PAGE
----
I'm asking this to see if my reasoning makes sense. Assume $\{a_n\}$ is a bounded sequence, then $\lim\sup$ and $\lim\inf$ exist. I'll show this for $\lim\sup$ as it seems pretty straight forward:

Because there exists a least upper bound $a$, then $a_i \leq a$ for all $i$. Thus for all $\epsilon>0$ we see that $a_i< a + \epsilon$. Assume that there exists some $b$ such that $a_i < b + \epsilon < a + \epsilon$. Then $b < a$. This is a contradiction as $a$ is the least upper bound. Thus $a$ is the smallest real number such that for all $\epsilon >0$, $a_i<a+\epsilon$ for all $i$. Thus for all $\epsilon >0 $ there exists $N\in\mathbb{N}$ such that $a_n<a+\epsilon$ for all $n>N$. Thus $a+\epsilon$ is the $\lim\sup$.



1 Answer 1


If we denote $A$ the set of sequential limits of a bounded sequence $a_n$ then it is proved that $\limsup a_n=\max A$.

$(1)$If $b_n \to b$ and $b_n \leq a,\forall n \in \mathbb{N}$ for some $a \in \mathbb{R}$ then $\lim_{n \to +\infty} b_n \leq a$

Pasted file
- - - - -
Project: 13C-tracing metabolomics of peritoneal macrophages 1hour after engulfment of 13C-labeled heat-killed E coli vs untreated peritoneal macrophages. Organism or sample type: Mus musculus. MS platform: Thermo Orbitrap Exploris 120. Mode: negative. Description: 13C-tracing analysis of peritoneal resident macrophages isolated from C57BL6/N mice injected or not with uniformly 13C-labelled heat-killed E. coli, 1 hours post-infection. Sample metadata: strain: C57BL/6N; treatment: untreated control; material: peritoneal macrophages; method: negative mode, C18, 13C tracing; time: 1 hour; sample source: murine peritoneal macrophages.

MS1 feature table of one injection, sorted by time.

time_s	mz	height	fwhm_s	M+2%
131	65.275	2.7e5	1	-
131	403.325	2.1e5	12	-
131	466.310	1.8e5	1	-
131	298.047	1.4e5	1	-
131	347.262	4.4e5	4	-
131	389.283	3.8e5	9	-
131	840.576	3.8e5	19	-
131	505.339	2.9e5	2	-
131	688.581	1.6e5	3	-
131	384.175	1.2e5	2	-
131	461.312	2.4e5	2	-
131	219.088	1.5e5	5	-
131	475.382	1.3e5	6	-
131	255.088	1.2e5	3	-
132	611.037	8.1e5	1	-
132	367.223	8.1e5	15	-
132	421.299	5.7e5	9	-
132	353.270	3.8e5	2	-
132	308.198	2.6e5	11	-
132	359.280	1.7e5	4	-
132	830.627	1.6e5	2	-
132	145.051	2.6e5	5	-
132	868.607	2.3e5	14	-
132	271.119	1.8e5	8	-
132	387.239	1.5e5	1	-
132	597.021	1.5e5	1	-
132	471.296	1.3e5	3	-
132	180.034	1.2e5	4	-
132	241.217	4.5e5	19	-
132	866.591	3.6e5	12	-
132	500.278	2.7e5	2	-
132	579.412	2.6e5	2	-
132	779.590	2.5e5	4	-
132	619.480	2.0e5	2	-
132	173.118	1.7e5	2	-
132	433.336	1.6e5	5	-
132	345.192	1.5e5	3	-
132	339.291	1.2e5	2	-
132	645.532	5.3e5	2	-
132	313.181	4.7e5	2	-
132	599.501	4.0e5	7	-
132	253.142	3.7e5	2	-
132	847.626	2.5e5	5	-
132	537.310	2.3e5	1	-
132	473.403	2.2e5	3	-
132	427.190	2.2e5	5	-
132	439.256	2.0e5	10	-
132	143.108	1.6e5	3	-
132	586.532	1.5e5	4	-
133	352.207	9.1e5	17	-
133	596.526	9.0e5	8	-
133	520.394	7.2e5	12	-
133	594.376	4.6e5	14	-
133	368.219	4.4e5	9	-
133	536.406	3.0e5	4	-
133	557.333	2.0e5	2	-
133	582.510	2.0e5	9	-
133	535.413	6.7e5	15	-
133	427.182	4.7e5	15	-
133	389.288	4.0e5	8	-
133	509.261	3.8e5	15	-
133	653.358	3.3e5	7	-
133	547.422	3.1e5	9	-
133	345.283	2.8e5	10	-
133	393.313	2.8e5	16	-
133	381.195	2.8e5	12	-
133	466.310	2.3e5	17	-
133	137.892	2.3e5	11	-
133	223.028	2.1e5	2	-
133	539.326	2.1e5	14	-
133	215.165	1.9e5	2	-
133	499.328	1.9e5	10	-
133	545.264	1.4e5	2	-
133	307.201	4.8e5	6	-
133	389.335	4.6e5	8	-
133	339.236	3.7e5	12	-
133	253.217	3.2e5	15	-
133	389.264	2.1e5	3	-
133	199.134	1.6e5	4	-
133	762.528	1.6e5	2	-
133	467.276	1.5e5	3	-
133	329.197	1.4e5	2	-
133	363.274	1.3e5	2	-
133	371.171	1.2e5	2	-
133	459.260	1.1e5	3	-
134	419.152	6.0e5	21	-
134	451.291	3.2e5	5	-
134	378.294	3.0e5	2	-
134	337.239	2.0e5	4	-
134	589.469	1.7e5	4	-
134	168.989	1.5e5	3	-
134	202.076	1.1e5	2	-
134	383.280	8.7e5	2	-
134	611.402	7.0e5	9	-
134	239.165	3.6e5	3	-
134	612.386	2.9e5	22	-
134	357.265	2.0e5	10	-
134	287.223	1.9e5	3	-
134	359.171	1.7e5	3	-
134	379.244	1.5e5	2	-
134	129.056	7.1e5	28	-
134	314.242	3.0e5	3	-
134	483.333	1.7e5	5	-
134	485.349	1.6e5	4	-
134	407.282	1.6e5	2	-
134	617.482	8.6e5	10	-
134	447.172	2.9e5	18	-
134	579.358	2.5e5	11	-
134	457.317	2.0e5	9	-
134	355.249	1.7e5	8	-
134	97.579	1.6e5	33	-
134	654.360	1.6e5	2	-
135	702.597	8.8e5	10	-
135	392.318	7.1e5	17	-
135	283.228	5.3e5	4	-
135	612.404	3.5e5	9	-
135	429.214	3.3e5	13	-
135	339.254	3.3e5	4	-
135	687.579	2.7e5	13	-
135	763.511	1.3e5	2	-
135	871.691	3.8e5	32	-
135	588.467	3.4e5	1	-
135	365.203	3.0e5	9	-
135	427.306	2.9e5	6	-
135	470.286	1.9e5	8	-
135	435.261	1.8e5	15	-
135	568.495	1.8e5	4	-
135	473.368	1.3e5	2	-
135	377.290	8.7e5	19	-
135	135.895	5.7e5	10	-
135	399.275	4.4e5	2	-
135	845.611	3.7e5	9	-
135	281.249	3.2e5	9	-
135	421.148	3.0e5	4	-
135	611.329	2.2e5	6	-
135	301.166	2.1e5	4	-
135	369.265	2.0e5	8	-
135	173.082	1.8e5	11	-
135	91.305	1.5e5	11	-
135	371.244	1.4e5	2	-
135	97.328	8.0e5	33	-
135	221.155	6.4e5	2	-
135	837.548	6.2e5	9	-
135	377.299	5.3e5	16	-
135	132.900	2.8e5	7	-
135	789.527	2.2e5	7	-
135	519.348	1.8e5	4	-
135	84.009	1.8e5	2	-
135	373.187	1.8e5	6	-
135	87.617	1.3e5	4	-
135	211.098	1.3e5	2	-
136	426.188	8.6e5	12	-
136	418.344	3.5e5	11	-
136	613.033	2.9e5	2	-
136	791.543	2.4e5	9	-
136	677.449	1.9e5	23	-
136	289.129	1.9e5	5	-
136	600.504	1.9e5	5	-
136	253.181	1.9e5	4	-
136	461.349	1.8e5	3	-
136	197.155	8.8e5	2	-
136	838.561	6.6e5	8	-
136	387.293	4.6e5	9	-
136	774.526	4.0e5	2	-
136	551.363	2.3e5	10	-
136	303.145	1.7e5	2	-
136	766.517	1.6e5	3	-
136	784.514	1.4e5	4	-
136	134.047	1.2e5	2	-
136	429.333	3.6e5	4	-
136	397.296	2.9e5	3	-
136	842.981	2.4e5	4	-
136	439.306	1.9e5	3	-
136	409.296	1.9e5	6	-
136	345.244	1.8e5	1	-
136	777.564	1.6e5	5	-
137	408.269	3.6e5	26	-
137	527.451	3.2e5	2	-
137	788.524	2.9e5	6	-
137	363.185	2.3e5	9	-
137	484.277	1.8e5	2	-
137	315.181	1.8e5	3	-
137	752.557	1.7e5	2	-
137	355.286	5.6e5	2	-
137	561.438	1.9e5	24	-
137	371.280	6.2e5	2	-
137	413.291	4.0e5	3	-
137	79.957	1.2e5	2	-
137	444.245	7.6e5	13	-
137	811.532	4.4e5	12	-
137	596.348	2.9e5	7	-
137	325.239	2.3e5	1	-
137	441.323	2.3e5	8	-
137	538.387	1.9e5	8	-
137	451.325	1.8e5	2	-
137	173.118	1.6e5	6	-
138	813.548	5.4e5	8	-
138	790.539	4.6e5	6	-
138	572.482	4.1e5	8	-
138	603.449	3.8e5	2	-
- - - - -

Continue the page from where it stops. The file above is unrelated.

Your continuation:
Now $a_n \in [-M,M]$ where $M=\sup_{n \in \mathbb{N}}$ because it is assumed bounded.

Now exists $a_{k_n} \to \limsup a_n$ because limsup is a sequential limit.

Now $a_{n_k} \in [-M,M]$ thus from $(1)$ we have that $\limsup a_n \in [-M,M]$

so $\limsup a_n=a \in [-M,M]$.

Also from this you see that limsup cannot be larger than $\sup a_n +\epsilon$ for any $\epsilon>0$

  • $\begingroup$ Thanks! I realized after a bit that I was thinking of $\lim \sup$ wrong. Your answer is still greatly appreciated $\endgroup$
    – sadlyfe
    Sep 19, 2017 at 18:06
  • $\begingroup$ glad i could help $\endgroup$ Sep 19, 2017 at 18:21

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